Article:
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This Just In: A look at local news online and on the tube

Down Dog

In his monthly District 36 newsletter, state Representative and undertaker Harry Readshaw (D-Allegheny) features a column written by his dead dog entitled, “Around the town with Buster.” It’s not clear whether this is the ghost of Buster writing, or someone ghost-writing on Buster’s behalf.

In a recent column entitled “Photobombed!,” Buster talks up the merits of animal-protection legislation that Readshaw is co-sponsoring, and digresses from the topic to a recent exchange with a jaunty relative.

“My young cousin Pennie jumped up and gave Harry a smack on the kisser. What old dog mentored Pennie on this tactic to get some treats? I wonder … heh heh heh. Would have done it myself, but jumping up on laps isn’t so easy for me lately.”

This raises so many questions. For example: When dogs die and go to heaven, aren’t their legs “brand-new?” Also, is Buster on the payroll?

So I took these pressing questions to Readshaw.

click to enlarge Buster’s apparition writes about responsible gun legislation, and why it’s wrong
Buster’s apparition writes about responsible gun legislation, and why it’s wrong

Is Buster writing as a ghost? Or is Buster channeling his literary musings through you?

“I assume that you could take your pick, but the second choice is more accurate.”

Has Buster ever disagreed with you on any issues?

“If there were differences of opinion, the issue was subject to reaching a compromise. He always disagreed when I attempted to take him for a walk in 90-degree weather.”

Why doesn’t Buster have “new legs”?

“Everyone does get ‘new legs’ when they go to heaven. But sometimes, in reminiscing, he refers to and uses the past tense.” What writer isn’t guilty of that from time to time?

Taxpayers will be relieved to know that Buster is not on the payroll. Readshaw told me that Buster writes because he is concerned with delivering a message to constituents, and for additional “treats.” So he’s just like a living blogger!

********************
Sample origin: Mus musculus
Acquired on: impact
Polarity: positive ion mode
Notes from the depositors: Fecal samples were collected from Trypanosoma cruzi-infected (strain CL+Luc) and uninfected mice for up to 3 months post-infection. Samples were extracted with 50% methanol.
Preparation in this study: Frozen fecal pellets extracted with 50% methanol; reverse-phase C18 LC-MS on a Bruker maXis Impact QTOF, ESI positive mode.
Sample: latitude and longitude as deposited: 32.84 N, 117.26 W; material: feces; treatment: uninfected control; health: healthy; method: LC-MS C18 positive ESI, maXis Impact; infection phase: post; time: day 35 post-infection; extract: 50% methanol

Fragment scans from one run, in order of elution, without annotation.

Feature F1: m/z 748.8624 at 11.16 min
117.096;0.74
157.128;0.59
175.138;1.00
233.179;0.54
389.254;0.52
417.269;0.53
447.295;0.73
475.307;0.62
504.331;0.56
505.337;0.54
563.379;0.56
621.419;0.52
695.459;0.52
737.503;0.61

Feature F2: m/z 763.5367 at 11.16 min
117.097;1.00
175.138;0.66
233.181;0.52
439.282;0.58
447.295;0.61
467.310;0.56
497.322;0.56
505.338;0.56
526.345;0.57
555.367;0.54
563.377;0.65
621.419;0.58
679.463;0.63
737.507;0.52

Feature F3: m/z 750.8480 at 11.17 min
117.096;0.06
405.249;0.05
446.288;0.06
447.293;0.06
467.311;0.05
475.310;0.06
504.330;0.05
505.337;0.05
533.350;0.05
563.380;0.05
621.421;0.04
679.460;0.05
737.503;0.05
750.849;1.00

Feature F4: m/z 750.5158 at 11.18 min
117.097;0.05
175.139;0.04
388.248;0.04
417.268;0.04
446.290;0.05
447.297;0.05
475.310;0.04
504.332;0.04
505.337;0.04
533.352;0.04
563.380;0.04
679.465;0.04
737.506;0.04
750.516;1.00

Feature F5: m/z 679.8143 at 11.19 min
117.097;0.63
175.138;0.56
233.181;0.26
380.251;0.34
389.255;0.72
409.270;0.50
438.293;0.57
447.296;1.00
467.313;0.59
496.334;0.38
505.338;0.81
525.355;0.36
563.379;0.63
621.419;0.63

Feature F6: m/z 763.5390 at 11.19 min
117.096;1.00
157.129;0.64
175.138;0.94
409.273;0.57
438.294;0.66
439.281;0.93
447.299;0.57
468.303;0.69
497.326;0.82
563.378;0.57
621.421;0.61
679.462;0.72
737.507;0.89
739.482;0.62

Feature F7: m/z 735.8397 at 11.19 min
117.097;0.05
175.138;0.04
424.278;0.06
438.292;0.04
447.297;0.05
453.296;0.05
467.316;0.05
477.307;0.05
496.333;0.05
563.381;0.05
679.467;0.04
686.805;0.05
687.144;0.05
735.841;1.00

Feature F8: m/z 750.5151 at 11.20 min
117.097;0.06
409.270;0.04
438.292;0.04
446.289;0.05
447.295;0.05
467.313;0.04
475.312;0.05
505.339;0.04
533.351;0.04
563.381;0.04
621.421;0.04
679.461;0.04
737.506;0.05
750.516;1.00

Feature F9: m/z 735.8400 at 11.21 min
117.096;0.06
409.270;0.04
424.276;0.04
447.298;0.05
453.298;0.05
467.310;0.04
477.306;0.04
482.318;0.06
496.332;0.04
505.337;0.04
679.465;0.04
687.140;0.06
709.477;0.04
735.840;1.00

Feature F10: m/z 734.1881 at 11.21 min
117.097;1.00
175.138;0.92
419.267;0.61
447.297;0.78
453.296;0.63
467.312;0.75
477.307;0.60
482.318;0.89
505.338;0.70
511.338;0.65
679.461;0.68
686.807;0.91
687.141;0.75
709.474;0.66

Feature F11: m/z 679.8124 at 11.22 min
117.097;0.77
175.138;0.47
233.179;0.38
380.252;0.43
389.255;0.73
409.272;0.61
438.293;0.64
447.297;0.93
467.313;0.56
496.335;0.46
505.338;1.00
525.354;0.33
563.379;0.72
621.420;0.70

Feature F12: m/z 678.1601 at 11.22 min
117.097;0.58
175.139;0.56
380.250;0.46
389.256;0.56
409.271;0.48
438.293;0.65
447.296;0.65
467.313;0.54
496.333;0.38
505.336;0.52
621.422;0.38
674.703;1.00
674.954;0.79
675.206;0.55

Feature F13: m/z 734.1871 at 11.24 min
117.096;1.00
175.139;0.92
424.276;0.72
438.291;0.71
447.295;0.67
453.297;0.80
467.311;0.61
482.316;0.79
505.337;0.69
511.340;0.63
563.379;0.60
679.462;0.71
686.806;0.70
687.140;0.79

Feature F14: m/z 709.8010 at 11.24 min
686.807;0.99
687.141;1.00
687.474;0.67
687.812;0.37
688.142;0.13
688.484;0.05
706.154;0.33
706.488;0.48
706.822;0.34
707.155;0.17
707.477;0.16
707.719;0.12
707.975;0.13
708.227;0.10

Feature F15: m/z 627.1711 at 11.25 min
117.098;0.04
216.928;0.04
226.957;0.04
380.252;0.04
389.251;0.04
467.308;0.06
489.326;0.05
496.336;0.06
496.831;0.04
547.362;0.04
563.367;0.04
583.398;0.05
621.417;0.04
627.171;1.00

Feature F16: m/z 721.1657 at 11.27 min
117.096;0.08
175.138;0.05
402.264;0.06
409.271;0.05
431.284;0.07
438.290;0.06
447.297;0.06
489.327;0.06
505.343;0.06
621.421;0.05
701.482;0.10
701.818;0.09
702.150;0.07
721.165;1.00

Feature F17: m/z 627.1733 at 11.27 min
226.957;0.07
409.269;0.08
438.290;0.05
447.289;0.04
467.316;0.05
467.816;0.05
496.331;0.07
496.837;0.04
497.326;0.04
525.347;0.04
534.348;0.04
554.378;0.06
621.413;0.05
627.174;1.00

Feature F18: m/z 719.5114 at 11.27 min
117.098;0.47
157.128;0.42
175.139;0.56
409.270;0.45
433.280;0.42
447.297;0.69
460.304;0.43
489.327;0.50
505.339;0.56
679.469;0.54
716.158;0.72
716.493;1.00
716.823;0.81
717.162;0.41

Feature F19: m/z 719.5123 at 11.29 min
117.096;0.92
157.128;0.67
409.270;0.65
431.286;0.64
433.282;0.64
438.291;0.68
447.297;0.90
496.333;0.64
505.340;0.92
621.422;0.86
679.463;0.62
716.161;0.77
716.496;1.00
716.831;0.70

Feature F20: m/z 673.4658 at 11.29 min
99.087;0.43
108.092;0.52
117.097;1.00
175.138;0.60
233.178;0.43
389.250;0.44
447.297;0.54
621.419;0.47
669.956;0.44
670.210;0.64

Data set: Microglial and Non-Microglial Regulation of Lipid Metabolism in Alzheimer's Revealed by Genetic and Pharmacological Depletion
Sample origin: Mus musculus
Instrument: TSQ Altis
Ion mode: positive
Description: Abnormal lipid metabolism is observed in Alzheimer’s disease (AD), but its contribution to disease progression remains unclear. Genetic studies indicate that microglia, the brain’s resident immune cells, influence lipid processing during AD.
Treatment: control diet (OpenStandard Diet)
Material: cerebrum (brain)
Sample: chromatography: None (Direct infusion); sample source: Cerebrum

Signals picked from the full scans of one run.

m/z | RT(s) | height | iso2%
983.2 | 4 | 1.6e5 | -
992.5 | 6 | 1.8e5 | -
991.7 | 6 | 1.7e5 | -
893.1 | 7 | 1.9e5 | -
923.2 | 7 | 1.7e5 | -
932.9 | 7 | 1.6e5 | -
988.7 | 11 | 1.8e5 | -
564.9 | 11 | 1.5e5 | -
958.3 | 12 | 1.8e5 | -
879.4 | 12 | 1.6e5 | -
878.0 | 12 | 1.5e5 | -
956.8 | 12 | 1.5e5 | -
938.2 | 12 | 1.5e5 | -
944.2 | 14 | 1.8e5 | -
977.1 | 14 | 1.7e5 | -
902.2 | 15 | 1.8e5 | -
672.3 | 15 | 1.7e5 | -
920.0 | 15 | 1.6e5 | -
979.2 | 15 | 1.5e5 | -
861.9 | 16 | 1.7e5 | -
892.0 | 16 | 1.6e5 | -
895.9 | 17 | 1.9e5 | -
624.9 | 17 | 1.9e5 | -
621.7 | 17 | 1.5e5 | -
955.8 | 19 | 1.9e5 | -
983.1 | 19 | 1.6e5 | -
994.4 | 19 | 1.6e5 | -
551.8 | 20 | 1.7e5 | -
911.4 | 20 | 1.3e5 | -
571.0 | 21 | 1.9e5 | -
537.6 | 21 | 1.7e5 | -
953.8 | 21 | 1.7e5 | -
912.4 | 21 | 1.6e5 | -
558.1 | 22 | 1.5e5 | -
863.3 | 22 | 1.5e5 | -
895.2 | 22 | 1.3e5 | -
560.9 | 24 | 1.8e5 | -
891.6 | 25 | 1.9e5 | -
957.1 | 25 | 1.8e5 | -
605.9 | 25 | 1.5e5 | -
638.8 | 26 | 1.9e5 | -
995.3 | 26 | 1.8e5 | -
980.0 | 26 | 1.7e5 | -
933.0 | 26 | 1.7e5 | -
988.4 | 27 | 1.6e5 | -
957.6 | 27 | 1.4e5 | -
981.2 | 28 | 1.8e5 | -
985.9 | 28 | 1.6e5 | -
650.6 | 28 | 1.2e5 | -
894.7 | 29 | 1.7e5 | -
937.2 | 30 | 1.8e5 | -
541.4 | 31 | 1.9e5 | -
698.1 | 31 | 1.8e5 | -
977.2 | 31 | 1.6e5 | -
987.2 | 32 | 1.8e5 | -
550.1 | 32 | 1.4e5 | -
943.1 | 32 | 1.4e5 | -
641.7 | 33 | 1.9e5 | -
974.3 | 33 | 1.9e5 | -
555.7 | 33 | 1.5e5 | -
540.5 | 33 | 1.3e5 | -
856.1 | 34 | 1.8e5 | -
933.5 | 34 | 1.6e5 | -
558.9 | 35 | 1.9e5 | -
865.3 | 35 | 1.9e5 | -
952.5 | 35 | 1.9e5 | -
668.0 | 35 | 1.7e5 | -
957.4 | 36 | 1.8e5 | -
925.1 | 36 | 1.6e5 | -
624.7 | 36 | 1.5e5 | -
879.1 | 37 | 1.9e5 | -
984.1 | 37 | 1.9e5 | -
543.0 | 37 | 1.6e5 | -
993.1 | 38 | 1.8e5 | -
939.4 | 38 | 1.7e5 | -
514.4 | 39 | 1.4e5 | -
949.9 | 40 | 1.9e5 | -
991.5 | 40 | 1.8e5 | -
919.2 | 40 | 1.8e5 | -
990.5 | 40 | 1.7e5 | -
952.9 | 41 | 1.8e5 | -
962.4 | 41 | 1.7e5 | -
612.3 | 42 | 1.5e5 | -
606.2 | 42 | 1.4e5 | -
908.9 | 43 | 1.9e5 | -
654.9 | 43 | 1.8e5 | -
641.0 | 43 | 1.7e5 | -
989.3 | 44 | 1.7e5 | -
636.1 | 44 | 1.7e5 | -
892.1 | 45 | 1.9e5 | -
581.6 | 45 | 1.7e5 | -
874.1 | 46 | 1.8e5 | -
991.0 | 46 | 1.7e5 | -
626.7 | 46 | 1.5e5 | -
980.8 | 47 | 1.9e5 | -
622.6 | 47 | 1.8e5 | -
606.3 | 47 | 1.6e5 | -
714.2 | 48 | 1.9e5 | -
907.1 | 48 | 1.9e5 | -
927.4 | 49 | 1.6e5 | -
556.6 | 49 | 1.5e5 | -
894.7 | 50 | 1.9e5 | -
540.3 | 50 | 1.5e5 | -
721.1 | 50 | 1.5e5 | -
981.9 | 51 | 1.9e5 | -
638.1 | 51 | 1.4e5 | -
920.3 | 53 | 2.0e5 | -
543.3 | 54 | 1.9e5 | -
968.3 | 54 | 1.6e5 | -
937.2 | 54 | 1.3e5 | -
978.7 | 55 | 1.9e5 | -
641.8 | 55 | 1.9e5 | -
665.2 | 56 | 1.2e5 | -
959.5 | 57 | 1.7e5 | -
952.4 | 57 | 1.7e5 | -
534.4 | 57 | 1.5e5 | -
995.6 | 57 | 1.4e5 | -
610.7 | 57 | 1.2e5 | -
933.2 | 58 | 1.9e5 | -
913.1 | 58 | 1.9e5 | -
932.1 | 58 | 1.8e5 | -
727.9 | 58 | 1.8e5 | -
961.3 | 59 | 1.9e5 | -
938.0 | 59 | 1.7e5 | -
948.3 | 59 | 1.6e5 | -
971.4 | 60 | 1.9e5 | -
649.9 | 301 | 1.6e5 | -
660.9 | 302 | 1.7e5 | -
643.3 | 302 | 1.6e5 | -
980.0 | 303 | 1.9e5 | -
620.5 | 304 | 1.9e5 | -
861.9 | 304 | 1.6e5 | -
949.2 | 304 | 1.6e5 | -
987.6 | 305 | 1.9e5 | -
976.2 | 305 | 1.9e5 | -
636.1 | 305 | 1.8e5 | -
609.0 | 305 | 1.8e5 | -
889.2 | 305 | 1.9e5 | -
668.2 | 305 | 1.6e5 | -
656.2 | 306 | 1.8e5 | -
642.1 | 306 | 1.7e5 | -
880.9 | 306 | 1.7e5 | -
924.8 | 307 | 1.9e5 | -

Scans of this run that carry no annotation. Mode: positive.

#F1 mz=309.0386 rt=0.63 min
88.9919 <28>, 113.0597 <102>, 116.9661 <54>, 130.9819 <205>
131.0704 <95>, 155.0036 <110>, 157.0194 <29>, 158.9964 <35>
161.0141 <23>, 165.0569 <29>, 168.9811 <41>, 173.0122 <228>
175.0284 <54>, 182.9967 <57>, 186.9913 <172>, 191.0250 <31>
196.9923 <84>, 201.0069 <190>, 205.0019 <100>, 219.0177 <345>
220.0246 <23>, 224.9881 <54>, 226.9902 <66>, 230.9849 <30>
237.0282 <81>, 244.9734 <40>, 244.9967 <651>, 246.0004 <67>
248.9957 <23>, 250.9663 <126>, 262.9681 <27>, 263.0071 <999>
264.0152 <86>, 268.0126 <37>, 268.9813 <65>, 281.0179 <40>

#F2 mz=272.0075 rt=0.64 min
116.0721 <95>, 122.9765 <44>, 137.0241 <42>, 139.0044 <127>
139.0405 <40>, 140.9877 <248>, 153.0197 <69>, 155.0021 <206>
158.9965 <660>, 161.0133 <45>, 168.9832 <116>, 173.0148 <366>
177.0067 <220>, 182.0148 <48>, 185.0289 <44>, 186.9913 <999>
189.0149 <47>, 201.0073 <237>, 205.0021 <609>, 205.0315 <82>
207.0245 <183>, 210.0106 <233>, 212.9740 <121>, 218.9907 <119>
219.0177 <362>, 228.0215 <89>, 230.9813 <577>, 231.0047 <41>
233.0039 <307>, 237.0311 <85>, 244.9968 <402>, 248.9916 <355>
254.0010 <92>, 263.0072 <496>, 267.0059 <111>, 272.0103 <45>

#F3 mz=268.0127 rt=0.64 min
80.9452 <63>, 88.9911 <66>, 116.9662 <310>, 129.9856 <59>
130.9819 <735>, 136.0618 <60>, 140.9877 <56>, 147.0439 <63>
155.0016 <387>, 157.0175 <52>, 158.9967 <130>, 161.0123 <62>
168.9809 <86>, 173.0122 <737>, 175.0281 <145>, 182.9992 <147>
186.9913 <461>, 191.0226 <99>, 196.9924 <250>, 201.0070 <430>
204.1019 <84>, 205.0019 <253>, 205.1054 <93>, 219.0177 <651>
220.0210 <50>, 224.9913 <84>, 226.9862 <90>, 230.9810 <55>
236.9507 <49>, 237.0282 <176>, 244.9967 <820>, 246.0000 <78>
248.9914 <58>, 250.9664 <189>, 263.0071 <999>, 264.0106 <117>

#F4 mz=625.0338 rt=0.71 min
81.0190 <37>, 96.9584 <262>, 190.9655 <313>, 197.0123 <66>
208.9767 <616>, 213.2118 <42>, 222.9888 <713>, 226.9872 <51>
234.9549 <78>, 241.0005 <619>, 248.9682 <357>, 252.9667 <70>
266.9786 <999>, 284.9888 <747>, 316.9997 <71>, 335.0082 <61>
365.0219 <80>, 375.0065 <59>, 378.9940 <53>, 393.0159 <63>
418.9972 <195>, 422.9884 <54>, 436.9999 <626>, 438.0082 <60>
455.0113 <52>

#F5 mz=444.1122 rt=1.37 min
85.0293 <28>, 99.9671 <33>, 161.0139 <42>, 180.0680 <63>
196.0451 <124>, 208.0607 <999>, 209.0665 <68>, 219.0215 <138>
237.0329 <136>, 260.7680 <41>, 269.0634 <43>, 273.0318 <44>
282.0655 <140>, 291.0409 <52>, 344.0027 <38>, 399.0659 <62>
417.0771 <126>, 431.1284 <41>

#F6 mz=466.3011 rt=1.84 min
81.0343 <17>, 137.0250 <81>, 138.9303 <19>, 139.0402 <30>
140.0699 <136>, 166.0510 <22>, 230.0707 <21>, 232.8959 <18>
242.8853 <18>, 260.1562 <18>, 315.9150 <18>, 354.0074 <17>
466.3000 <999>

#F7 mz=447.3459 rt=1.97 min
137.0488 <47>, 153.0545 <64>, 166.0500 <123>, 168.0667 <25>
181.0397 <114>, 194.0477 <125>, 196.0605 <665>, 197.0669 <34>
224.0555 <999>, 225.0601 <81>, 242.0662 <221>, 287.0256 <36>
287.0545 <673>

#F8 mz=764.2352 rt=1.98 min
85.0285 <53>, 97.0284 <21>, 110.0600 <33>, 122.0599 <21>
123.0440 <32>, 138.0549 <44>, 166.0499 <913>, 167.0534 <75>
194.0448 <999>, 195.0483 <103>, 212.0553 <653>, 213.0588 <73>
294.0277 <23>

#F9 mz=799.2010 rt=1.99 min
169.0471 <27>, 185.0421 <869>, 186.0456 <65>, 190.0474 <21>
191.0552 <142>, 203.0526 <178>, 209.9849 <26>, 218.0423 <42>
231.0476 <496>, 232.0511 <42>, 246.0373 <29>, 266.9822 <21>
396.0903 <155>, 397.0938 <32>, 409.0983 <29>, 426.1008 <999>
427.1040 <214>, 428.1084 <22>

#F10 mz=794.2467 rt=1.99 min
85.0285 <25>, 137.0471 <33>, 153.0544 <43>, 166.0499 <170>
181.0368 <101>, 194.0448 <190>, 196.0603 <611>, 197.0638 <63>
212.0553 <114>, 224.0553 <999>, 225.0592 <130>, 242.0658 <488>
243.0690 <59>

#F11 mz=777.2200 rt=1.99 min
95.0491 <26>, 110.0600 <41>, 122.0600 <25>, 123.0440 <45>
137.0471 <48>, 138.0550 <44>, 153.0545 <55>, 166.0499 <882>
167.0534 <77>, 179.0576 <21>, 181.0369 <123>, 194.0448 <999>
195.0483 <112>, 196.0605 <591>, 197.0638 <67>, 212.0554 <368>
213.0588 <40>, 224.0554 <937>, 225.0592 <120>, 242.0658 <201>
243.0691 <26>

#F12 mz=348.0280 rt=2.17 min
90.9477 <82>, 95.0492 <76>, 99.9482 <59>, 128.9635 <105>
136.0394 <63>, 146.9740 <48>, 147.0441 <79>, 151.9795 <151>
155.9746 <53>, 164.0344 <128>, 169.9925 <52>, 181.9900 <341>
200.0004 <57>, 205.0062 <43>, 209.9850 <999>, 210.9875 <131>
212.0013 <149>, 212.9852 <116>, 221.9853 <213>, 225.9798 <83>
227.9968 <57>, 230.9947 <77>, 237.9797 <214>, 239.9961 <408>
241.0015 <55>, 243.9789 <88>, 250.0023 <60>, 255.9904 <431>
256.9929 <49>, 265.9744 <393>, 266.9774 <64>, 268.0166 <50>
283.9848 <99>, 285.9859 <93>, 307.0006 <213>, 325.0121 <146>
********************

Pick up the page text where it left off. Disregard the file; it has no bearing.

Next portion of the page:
If his columns prove nothing else, it’s “Don’t bite the hand that feeds you.”

click to enlarge A screenshot of a Virginia Montanez tweet
A screenshot of a Virginia Montanez tweet

Punching Down

In a recent post on That’s Church, it’s Virginia Montanez v. the Ignorance of the People when she calls out egregious remarks by online commenters. In particular, she zeroes in on one person’s comment in the Pittsburgh Tribune-Review regarding Mayor Peduto’s announcement that he will welcome Syrian refugees.

“ … I read some comments and I really regret it, but I’m going to write about it and you’re going to read this and you’re either going to agree with me, or you’re going to go to bed tonight with a nagging feeling in your brain that you’re not being a good and decent member of the HUMAN RACE,” wrote Montanez.

Shaming in the digital age is hardly new. But the piece entitled, “Bad, Human! Bad,” was a tipping point for Pittsburgh, and a sure sign that we’ve had it up to our bandwidth with the callous caterwaulers of comment sections. 

Full disclosure: I know Virginia, and she is a good human. And I have often experienced similar feelings of disgust when I regretfully dove headfirst into the dumpster of humanity known as the “comment section.”

But when does wielding the power of the press to shame become bullying?

Laura Hudson wrote a great 2013 piece in Wired in which she discusses when Penny Arcade webcomic artist Mike “Gabe” Krahulik dealt with a troll who’d been harassing a reader, and how he responded by posting the man’s emails and Twitter handle to his website in order to publicly shame him.

“ … even if you think your bullying is serving a greater good, the fact remains that you’re still just a bully,” wrote Hudson.

Mayor William Peduto gave his own endorsement and retweeted the link to the “Bad, Human! Bad!” post, which, to hammer the point a bit more, names the person Montanez called out. Furthermore, Peduto’s retweet was then retweeted by people including the social-media editor at the Pittsburgh Post-Gazette. Are you following?

“Going after” public figures can be life-destroying, but think of the consequences for someone who is a private citizen. Montanez ought to know better. When she was outed as PittGirl several years ago, she lost her job.

If someone dehumanizes Syrian refugees, should we, in turn, dehumanize them?

We must employ better tactics than shaming private citizens to state our positions — however heinous someone’s comment may be. Shaming them might silence them, but worse, it could and has ruined lives, even for those who have expressed remorse, and who I believe are truly sorry. Does achieving vindictiveness outweigh the price a private person might pay for being singled out? And does any of this really help the people of Syria?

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